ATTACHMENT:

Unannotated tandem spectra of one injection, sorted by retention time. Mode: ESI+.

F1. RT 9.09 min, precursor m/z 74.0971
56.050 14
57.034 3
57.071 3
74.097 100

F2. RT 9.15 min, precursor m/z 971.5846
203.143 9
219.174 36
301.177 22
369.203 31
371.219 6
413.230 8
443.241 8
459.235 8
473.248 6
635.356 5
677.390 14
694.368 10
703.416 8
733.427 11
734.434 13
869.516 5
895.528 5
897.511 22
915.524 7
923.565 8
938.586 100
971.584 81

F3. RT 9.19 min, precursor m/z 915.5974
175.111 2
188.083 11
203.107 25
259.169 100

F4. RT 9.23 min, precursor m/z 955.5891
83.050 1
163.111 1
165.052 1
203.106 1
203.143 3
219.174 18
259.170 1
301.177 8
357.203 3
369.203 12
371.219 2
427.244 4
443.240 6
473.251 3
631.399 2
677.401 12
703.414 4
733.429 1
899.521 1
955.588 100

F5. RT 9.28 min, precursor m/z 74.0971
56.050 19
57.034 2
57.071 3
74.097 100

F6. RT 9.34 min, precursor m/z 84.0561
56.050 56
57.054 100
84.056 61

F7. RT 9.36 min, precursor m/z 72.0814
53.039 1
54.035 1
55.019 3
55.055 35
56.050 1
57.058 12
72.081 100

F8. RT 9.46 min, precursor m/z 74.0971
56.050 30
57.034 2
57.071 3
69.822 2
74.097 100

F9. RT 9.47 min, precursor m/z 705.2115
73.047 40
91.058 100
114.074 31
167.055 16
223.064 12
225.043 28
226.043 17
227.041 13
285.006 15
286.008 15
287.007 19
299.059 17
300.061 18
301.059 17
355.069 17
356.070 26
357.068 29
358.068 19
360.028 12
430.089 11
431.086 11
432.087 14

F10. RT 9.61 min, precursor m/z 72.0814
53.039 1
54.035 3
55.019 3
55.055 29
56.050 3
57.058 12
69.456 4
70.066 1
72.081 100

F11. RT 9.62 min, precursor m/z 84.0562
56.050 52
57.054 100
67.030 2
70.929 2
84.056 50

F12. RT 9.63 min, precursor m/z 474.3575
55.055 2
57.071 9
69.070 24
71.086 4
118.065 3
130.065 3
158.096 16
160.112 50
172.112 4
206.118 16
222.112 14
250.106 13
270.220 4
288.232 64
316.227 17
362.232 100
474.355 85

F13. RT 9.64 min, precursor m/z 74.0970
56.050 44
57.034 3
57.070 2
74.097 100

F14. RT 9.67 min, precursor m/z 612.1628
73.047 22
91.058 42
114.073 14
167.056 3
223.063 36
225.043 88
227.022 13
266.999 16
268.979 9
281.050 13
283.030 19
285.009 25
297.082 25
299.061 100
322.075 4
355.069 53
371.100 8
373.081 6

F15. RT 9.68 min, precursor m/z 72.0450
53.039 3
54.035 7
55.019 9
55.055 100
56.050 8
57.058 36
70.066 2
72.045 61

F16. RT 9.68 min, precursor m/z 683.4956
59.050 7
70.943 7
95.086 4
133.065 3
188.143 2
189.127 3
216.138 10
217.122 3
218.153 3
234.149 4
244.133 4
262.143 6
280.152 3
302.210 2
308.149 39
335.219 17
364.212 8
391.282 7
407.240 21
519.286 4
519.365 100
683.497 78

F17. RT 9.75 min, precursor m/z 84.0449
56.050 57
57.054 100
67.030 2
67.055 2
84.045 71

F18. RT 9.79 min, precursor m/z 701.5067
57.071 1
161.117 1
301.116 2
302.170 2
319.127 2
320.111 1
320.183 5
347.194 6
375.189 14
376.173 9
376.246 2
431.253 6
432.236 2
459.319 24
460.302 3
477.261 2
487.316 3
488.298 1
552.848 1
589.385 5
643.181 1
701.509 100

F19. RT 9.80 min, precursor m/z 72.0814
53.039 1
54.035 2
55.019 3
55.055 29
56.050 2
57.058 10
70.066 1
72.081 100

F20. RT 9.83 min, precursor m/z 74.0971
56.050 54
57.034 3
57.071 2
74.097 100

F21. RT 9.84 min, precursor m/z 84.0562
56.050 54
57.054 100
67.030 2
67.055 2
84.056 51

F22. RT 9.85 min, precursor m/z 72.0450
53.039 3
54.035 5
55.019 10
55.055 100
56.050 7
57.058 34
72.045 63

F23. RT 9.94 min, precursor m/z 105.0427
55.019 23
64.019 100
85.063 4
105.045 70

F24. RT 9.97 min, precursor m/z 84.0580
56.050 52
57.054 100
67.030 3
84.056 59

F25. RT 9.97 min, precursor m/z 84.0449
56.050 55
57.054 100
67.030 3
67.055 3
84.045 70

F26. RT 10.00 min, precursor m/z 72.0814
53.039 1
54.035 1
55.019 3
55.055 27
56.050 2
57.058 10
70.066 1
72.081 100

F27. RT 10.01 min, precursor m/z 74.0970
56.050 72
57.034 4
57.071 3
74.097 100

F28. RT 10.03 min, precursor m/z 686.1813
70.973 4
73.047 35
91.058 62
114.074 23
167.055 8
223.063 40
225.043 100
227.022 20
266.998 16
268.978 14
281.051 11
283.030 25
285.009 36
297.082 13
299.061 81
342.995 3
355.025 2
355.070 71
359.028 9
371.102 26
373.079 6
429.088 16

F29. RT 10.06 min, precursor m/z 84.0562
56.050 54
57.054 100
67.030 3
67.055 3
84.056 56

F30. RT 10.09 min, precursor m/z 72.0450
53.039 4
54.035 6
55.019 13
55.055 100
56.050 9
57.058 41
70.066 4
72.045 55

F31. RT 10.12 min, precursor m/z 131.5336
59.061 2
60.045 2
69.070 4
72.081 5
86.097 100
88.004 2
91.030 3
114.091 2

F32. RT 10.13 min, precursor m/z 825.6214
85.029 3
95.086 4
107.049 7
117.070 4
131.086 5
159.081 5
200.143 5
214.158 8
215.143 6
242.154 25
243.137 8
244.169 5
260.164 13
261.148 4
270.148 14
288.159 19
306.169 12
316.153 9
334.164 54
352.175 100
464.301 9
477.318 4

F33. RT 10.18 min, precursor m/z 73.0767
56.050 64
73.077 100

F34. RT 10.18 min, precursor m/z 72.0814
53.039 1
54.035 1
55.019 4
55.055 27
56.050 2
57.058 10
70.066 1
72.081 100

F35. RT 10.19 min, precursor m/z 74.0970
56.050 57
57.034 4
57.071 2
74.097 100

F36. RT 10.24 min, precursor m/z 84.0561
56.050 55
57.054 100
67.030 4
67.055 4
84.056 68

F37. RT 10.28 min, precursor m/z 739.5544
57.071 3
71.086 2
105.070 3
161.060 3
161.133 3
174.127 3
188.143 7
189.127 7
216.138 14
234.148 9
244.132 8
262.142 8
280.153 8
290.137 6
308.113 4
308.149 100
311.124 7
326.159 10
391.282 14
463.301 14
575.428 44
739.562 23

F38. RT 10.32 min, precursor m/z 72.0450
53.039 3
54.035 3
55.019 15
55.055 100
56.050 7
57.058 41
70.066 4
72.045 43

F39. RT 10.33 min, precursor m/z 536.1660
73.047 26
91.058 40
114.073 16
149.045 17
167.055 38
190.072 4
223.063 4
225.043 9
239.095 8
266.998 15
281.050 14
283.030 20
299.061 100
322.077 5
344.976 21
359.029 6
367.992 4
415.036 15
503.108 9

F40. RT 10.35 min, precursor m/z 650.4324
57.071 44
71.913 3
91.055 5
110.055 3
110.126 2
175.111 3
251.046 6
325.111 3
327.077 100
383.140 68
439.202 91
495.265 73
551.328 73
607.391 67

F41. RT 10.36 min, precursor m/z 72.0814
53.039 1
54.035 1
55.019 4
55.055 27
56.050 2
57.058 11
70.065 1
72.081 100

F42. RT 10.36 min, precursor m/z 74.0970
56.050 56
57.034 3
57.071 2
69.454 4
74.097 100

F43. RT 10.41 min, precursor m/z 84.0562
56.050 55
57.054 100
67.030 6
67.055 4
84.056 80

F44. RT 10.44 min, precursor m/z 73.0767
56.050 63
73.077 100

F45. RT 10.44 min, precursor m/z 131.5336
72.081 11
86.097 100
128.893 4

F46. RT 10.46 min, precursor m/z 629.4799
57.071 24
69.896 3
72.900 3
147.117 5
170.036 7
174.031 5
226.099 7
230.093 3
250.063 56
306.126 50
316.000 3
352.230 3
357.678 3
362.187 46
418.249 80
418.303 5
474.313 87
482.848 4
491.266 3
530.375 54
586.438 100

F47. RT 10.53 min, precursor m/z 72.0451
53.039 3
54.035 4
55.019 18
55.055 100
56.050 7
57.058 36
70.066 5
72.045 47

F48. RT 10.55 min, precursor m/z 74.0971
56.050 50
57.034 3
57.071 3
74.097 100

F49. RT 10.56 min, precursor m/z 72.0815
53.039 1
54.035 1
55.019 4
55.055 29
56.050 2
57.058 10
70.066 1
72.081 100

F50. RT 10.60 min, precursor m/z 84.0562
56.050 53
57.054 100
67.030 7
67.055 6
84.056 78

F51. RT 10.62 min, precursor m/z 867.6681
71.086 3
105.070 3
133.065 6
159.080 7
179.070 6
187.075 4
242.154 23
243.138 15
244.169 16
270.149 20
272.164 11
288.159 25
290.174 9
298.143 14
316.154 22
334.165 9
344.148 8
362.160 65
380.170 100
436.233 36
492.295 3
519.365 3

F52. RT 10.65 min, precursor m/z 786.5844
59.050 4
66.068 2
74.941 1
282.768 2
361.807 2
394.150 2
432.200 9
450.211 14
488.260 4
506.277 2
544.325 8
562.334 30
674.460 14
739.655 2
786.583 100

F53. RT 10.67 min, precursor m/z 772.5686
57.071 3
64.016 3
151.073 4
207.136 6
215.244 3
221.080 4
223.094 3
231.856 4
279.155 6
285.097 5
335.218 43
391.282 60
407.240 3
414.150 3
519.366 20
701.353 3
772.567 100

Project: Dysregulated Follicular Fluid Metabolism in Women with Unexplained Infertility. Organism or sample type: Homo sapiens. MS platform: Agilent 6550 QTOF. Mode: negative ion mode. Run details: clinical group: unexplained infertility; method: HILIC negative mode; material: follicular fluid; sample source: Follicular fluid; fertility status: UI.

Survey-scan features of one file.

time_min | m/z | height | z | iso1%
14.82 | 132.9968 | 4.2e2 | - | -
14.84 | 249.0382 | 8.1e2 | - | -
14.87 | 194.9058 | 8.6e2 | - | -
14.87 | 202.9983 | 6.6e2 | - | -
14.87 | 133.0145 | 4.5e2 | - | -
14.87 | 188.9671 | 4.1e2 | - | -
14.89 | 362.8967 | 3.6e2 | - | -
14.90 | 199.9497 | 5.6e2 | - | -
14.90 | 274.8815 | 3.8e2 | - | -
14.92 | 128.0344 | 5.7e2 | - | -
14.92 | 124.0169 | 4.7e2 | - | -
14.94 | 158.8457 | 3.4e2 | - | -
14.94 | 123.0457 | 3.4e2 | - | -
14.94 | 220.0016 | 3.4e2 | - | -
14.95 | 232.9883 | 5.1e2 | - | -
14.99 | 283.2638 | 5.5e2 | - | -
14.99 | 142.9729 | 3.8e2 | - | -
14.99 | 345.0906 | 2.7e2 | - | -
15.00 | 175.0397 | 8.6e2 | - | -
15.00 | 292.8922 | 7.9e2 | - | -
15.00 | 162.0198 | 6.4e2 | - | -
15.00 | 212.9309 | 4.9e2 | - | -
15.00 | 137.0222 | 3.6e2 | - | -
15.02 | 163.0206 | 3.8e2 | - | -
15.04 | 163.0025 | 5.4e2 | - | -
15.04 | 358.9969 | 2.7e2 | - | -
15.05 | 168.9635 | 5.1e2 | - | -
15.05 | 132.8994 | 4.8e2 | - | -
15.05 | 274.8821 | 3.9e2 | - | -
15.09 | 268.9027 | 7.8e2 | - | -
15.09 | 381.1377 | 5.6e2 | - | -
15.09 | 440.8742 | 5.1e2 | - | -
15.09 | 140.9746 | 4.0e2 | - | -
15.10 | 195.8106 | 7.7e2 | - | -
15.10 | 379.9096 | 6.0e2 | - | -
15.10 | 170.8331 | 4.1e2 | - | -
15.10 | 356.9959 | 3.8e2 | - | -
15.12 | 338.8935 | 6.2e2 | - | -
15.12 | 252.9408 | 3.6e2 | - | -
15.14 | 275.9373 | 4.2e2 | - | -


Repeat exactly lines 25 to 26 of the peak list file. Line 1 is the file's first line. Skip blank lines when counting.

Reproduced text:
897.511 22
915.524 7